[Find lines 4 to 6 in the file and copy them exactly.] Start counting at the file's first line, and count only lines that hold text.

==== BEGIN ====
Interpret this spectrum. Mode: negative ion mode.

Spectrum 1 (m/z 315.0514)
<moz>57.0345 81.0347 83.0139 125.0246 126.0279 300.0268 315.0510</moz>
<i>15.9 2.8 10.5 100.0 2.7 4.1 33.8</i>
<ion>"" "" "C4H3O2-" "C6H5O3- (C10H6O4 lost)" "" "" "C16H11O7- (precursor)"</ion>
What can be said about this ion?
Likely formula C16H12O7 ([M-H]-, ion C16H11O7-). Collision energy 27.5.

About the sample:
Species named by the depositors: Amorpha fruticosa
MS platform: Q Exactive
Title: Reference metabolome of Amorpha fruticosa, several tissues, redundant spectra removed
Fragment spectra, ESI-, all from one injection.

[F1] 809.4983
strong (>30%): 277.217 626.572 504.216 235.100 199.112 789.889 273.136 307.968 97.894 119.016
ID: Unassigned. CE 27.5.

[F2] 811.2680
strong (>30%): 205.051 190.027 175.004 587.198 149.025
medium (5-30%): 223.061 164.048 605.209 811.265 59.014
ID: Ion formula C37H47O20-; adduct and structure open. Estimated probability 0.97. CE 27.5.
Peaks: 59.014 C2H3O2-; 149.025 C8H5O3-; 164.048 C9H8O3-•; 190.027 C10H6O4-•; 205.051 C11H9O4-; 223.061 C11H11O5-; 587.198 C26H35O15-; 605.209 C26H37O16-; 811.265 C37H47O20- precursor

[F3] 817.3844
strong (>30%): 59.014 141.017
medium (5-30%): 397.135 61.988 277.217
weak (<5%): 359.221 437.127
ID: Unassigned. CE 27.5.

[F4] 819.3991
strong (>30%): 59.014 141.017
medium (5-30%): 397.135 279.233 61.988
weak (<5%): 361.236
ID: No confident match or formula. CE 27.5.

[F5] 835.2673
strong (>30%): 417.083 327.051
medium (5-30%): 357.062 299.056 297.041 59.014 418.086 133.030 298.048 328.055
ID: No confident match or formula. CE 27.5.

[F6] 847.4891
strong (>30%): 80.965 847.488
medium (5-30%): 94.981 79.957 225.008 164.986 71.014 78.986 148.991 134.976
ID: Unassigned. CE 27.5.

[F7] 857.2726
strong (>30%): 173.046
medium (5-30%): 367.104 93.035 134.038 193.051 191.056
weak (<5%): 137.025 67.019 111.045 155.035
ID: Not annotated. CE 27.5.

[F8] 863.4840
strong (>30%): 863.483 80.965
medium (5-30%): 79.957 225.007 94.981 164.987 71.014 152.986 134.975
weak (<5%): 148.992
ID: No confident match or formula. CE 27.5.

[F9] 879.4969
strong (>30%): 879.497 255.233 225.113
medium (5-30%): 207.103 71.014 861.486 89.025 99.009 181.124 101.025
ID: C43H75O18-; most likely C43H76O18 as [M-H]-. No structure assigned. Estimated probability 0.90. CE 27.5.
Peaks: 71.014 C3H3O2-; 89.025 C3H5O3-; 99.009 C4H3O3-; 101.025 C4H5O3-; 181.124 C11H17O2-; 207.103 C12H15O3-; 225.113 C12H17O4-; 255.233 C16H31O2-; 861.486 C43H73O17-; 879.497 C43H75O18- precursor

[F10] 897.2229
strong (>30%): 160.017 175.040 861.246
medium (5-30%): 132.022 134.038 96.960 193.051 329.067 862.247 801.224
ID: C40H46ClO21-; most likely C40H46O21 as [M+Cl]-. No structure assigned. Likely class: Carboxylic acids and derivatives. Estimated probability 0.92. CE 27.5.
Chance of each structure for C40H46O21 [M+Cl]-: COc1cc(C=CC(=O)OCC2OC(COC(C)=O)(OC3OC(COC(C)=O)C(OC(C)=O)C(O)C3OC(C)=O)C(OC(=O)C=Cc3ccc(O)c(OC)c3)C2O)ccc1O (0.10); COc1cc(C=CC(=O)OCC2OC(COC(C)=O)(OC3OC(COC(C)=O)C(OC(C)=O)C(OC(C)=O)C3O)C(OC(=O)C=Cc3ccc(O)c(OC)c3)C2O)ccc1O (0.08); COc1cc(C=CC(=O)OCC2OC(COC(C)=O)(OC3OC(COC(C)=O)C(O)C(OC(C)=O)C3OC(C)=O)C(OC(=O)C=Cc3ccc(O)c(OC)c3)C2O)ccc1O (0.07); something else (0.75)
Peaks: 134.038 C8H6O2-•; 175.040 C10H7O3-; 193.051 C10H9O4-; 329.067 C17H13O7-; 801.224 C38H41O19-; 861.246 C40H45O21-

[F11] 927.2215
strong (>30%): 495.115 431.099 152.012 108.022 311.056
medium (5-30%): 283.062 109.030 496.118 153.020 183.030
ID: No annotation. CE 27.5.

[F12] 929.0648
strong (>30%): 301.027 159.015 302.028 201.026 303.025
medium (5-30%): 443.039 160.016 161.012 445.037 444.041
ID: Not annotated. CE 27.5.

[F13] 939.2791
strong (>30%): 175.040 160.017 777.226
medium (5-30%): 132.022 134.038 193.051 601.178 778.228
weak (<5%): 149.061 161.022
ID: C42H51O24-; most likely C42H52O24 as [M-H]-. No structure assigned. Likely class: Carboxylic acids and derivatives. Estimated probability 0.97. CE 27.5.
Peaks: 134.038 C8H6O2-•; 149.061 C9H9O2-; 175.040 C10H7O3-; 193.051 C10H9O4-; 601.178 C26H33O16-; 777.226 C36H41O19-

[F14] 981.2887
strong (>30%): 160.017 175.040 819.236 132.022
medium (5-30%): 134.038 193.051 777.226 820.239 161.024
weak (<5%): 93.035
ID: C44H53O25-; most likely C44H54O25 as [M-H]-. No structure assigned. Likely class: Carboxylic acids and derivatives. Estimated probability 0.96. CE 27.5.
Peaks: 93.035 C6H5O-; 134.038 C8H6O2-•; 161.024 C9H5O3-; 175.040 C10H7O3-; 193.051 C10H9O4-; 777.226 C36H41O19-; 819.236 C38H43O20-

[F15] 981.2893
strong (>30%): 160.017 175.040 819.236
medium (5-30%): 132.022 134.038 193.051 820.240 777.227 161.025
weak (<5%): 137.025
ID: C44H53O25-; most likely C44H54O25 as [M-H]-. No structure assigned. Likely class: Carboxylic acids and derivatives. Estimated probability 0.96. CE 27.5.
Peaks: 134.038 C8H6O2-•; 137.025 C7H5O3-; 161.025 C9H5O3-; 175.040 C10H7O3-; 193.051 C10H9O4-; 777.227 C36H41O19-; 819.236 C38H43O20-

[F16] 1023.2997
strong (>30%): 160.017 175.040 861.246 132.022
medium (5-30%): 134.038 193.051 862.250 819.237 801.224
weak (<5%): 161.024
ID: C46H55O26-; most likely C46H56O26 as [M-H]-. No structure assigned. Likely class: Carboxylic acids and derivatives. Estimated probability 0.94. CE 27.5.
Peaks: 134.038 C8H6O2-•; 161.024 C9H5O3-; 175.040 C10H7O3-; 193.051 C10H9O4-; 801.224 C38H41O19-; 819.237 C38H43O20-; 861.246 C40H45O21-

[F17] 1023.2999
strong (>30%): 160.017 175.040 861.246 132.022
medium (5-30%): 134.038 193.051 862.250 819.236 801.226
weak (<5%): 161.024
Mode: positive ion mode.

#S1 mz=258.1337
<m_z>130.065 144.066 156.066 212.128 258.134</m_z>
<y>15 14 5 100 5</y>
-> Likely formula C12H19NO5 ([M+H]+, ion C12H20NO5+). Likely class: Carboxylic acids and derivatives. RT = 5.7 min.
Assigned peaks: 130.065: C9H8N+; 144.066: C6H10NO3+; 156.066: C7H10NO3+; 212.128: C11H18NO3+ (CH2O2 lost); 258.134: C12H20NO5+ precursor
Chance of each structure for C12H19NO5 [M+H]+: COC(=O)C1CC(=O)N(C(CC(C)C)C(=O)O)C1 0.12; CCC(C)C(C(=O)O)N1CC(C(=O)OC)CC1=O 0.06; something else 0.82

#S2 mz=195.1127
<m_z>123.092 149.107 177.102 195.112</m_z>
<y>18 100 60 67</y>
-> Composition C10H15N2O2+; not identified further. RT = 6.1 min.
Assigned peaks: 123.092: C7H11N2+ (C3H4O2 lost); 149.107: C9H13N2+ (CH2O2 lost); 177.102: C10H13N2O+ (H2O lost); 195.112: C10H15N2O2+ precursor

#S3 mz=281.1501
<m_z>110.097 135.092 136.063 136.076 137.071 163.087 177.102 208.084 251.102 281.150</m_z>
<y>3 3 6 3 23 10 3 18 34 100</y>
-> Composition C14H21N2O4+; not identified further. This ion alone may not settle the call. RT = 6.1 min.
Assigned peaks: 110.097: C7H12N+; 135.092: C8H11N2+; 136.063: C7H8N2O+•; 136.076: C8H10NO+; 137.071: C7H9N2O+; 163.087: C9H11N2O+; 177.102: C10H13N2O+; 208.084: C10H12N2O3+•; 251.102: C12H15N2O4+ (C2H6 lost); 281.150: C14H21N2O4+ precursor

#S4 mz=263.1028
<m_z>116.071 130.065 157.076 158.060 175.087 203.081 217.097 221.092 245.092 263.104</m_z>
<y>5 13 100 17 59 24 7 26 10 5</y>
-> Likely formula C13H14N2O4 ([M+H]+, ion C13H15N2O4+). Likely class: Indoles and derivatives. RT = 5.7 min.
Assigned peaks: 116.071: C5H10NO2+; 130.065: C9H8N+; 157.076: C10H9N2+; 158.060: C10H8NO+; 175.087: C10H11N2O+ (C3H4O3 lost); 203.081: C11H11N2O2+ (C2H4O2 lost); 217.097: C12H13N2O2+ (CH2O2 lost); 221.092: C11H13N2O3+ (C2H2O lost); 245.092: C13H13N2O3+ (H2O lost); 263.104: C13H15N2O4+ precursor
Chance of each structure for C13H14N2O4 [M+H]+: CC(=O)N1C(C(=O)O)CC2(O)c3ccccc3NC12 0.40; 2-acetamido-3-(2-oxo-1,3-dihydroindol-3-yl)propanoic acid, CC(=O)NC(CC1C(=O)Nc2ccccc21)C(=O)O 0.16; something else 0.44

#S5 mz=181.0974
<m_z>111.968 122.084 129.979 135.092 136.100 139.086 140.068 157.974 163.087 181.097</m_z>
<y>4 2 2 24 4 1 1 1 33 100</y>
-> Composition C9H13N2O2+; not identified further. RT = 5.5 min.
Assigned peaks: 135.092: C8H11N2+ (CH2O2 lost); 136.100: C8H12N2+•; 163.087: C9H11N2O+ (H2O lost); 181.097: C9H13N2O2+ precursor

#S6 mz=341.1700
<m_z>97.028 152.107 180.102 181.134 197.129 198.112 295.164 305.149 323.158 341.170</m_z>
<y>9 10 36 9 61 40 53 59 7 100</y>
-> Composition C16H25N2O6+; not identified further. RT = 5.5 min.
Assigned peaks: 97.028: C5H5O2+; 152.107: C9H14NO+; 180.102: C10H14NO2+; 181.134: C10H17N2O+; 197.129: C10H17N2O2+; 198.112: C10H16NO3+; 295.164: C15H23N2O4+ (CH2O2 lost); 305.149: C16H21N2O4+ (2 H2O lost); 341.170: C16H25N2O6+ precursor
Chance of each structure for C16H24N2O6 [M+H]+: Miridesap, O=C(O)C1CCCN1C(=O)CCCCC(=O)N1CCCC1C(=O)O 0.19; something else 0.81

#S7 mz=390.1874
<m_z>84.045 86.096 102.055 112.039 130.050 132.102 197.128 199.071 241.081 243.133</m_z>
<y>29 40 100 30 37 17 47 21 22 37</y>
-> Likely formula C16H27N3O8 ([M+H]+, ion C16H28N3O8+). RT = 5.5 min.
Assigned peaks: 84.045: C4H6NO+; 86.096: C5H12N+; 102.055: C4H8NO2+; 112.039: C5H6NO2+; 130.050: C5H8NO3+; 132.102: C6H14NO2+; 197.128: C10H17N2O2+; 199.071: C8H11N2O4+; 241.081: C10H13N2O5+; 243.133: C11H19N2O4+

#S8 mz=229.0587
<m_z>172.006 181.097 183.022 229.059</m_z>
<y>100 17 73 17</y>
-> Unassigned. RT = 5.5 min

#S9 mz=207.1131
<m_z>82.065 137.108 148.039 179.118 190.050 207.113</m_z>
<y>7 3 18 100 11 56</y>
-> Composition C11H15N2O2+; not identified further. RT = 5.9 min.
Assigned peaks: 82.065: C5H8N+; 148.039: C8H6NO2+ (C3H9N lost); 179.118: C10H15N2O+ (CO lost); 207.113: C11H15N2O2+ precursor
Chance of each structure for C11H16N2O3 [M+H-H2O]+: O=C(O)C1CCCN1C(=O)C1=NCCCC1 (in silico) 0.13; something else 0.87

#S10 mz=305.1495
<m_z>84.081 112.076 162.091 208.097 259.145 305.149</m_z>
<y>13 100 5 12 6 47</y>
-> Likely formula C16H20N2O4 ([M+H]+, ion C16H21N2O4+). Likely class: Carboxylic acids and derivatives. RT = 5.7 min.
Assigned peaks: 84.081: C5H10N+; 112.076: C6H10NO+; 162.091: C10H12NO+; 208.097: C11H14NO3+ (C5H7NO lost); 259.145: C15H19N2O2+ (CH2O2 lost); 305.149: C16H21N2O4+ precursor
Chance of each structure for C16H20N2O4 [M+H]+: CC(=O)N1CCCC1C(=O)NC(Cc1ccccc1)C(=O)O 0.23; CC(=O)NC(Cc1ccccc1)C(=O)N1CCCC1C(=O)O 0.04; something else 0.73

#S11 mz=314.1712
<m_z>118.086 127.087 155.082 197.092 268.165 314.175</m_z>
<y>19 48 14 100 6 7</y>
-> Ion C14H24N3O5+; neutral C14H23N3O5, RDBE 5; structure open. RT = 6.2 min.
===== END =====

<i>15.9 2.8 10.5 100.0 2.7 4.1 33.8</i>
<ion>"" "" "C4H3O2-" "C6H5O3- (C10H6O4 lost)" "" "" "C16H11O7- (precursor)"</ion>
What can be said about this ion?